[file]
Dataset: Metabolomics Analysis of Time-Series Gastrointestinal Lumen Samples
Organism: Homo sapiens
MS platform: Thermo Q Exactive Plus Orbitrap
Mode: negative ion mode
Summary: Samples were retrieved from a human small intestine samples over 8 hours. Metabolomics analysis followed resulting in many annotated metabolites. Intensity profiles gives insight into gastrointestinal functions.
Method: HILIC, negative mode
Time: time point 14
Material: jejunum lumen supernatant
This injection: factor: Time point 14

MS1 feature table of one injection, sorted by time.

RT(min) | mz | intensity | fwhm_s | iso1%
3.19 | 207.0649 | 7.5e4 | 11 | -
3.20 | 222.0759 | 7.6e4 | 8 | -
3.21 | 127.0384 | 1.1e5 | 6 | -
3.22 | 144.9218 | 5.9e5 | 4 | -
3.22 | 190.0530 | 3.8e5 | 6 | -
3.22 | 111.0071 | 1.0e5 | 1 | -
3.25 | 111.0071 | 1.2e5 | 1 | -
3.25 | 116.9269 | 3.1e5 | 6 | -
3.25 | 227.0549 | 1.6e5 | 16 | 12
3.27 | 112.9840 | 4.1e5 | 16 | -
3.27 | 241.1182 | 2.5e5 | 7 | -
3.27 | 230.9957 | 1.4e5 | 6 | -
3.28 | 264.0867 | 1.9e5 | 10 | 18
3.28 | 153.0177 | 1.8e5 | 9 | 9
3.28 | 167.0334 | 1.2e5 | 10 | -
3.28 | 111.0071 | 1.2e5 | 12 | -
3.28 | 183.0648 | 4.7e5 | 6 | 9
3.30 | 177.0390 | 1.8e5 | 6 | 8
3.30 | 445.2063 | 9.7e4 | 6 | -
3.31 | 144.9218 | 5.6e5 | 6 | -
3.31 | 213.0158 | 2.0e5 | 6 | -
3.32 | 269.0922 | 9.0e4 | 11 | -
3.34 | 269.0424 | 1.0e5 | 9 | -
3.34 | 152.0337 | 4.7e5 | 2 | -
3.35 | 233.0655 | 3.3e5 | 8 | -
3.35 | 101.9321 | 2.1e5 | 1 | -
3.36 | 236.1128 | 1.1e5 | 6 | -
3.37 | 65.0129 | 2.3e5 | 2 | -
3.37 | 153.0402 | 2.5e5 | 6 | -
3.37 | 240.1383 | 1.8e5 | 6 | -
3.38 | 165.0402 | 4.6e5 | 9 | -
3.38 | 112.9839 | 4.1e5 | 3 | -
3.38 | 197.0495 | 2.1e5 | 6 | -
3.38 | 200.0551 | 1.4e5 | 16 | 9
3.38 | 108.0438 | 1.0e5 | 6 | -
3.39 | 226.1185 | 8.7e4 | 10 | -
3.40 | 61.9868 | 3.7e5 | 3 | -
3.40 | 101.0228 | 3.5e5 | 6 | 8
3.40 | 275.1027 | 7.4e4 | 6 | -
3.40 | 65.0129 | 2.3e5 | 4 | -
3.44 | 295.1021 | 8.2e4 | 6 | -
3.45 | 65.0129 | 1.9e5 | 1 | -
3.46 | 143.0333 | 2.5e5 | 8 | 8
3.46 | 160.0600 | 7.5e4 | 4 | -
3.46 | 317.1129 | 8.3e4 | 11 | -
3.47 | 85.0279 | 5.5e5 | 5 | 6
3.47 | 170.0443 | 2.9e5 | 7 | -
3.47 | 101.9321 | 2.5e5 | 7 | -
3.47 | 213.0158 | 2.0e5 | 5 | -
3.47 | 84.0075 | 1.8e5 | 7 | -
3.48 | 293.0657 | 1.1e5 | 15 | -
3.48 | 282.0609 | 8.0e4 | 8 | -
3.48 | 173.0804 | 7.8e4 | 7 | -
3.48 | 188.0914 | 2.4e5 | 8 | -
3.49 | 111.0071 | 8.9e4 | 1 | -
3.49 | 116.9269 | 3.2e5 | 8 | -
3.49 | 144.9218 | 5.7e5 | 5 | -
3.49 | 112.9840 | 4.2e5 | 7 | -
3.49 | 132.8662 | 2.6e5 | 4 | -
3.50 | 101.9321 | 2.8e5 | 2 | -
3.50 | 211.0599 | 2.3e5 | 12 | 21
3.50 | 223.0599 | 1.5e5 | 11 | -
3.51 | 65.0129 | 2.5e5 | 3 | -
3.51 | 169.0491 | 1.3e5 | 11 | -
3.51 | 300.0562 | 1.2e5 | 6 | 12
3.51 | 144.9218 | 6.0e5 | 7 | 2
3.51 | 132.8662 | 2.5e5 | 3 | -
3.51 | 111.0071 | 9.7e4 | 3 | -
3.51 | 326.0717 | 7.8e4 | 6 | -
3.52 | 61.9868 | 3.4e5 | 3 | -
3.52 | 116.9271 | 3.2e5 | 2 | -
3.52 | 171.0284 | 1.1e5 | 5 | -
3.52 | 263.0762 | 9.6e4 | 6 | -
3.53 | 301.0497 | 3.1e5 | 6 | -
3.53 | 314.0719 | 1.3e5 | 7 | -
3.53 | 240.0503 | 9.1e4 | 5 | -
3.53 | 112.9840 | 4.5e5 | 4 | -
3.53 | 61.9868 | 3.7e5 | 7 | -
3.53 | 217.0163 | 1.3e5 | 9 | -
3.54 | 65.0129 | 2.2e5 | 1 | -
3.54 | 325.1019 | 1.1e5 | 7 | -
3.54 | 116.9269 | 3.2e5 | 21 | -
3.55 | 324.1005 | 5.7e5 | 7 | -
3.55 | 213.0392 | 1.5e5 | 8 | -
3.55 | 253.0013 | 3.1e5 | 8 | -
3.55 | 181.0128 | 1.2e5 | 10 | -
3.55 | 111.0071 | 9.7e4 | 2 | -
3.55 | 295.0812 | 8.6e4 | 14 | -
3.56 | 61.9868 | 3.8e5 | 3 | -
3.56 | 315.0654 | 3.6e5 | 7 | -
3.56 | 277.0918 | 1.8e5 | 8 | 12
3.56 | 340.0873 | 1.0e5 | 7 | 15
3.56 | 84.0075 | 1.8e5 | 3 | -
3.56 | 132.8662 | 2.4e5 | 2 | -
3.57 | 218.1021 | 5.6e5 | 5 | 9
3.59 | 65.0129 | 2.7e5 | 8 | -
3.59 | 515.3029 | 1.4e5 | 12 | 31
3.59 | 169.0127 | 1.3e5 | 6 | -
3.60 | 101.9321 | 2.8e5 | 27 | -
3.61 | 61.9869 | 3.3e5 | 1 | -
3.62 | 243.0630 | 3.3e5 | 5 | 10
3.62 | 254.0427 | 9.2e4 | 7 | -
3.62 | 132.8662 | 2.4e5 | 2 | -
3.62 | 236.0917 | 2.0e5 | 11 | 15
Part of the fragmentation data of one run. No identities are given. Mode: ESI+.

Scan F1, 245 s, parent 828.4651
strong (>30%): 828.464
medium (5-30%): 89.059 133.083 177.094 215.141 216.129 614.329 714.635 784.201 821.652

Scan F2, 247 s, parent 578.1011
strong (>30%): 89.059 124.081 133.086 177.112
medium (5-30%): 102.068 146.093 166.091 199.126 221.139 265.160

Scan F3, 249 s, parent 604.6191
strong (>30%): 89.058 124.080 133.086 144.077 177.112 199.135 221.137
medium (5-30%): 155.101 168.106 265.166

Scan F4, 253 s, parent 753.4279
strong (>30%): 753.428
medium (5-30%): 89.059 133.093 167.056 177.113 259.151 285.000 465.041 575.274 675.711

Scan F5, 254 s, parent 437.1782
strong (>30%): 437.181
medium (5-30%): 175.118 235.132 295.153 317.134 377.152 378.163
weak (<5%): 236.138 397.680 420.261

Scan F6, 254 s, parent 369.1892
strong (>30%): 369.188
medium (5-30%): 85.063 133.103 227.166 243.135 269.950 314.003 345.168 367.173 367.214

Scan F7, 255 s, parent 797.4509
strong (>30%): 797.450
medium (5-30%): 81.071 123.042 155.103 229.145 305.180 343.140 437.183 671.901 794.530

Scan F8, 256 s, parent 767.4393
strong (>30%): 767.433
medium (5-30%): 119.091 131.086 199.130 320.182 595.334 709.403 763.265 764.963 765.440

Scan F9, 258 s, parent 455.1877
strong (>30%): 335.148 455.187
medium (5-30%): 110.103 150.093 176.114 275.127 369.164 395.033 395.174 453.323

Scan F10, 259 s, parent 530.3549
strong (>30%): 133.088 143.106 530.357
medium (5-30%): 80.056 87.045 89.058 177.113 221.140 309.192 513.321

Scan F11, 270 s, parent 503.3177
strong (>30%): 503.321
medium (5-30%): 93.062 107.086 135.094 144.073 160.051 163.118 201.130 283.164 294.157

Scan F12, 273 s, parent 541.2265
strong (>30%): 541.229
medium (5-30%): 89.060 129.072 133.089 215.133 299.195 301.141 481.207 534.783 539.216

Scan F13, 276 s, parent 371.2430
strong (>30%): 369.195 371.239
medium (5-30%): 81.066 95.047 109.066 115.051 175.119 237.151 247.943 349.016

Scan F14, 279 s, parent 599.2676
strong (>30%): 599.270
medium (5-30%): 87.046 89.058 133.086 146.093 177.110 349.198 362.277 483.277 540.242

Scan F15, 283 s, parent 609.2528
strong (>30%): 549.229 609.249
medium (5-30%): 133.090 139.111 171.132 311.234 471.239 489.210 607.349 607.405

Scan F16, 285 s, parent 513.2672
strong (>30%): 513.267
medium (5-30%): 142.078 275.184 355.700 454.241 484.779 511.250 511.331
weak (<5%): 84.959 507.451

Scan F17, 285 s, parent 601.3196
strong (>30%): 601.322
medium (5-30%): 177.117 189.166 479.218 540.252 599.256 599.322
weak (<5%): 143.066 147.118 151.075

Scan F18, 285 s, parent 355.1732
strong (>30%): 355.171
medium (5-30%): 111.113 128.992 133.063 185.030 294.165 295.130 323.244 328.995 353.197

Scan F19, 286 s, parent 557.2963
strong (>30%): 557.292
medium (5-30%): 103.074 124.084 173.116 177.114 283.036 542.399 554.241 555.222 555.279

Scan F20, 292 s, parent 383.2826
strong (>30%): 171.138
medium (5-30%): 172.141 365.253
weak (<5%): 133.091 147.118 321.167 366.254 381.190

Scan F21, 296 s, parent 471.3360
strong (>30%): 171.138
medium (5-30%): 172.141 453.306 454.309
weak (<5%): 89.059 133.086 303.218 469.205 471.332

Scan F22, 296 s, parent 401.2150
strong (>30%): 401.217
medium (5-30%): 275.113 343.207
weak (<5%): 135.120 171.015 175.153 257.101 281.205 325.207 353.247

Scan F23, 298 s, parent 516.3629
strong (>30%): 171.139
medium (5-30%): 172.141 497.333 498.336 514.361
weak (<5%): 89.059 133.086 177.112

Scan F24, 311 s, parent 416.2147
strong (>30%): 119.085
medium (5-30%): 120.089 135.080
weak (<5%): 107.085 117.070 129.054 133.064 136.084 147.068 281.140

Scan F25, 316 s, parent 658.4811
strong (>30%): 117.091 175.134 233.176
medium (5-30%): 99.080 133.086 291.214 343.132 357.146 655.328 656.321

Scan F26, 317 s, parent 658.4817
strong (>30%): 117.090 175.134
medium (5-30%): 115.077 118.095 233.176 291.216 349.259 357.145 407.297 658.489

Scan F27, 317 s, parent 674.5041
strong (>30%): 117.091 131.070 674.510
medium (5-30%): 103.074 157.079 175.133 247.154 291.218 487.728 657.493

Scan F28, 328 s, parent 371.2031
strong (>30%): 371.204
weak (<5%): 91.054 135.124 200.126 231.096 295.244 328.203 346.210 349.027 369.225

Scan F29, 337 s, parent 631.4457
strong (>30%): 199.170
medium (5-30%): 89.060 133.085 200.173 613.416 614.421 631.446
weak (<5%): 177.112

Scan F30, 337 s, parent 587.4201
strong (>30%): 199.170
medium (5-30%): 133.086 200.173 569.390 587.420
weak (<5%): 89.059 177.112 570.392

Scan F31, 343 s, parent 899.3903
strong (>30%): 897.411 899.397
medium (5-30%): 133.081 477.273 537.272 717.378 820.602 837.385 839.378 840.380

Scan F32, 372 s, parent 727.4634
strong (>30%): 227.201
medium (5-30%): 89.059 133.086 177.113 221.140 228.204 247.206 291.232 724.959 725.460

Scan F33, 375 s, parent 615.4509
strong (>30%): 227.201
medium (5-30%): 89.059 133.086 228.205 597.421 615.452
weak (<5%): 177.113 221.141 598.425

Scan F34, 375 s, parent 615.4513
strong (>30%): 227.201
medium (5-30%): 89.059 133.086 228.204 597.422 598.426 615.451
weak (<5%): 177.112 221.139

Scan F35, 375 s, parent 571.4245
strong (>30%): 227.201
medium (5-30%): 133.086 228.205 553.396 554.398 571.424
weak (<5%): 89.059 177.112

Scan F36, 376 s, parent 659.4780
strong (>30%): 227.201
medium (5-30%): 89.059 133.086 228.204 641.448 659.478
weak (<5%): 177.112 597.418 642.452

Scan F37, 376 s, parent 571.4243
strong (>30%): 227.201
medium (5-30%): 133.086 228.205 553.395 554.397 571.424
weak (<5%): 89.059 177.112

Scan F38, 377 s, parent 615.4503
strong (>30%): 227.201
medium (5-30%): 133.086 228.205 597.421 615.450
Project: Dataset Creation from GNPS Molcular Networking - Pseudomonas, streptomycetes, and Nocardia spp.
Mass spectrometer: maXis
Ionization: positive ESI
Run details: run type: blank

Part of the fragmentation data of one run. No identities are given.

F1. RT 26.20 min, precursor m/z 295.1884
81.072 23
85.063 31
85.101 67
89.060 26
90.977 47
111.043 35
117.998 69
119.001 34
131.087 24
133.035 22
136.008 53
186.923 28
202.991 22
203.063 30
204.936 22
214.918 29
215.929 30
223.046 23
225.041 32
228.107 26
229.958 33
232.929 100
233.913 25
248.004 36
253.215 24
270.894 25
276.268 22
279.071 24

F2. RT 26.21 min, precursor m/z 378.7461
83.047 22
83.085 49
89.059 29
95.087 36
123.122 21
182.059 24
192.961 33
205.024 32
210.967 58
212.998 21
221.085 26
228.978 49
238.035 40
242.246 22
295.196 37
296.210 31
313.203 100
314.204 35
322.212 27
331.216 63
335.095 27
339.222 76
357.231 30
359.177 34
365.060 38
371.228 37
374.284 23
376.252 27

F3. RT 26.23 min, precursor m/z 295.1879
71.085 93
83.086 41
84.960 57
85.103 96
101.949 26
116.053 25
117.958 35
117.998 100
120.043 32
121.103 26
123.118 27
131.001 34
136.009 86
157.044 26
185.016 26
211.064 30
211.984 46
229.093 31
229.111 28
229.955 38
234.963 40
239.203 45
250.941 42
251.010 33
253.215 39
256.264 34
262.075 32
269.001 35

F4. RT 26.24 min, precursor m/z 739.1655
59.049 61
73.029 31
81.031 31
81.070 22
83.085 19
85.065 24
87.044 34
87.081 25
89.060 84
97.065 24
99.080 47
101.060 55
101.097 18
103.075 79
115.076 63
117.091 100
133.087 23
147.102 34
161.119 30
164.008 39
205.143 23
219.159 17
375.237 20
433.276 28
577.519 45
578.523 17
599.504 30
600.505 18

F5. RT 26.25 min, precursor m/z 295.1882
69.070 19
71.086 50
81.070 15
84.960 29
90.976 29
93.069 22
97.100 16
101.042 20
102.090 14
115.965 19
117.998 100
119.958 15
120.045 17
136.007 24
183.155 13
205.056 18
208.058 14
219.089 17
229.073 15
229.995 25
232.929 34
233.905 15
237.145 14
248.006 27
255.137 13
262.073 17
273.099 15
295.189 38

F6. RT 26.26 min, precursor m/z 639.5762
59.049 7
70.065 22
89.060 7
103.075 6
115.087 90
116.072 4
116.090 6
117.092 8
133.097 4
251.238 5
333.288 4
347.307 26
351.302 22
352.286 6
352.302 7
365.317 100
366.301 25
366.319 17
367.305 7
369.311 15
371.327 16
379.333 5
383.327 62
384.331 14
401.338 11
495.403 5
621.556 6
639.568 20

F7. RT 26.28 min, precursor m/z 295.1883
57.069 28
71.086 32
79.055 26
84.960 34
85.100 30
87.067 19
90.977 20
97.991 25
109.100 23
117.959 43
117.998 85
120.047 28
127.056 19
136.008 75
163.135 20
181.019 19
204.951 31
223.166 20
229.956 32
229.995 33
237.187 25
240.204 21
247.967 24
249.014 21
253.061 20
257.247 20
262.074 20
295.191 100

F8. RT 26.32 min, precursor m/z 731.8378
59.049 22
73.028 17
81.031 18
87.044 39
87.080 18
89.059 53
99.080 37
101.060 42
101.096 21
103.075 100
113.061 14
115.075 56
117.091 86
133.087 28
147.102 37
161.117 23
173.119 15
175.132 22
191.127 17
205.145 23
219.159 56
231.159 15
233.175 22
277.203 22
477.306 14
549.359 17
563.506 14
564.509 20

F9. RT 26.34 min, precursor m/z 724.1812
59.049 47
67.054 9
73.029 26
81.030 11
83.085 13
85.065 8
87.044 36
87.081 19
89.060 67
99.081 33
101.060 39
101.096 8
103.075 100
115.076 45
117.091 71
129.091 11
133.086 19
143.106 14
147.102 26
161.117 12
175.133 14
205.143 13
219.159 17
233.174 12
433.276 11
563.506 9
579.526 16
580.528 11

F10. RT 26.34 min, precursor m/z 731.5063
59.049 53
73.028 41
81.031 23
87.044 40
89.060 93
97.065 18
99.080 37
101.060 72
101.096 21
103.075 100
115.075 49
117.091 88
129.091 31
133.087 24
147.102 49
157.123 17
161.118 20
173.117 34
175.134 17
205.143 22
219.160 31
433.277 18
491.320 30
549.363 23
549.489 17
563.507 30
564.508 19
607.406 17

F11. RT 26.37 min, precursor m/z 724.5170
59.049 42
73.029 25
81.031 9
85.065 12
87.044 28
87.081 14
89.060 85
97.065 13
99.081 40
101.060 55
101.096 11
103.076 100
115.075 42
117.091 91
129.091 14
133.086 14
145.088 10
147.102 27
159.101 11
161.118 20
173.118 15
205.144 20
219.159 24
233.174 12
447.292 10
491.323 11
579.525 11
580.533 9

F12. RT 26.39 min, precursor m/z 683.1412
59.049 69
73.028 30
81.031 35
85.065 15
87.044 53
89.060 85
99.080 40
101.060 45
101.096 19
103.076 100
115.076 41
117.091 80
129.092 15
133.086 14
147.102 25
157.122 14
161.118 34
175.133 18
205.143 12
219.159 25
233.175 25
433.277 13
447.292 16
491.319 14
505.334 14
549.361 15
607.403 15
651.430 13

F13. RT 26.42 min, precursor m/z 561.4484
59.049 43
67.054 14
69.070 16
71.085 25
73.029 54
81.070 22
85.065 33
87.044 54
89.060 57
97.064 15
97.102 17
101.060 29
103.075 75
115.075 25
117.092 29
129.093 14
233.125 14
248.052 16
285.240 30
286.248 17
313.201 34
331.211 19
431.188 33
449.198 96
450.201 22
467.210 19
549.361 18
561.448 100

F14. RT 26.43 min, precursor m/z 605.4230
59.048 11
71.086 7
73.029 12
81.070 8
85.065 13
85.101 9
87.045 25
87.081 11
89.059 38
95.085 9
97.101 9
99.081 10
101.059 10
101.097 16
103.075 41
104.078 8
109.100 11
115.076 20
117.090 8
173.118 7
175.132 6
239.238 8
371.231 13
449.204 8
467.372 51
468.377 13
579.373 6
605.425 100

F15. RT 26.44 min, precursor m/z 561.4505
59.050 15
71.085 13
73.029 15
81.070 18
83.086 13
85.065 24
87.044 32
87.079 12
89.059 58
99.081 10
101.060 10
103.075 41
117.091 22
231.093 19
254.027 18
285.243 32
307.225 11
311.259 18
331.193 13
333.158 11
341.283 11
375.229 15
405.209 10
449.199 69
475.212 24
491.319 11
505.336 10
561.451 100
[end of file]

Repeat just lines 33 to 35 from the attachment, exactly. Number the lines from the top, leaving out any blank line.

3.32 | 269.0922 | 9.0e4 | 11 | -
3.34 | 269.0424 | 1.0e5 | 9 | -
3.34 | 152.0337 | 4.7e5 | 2 | -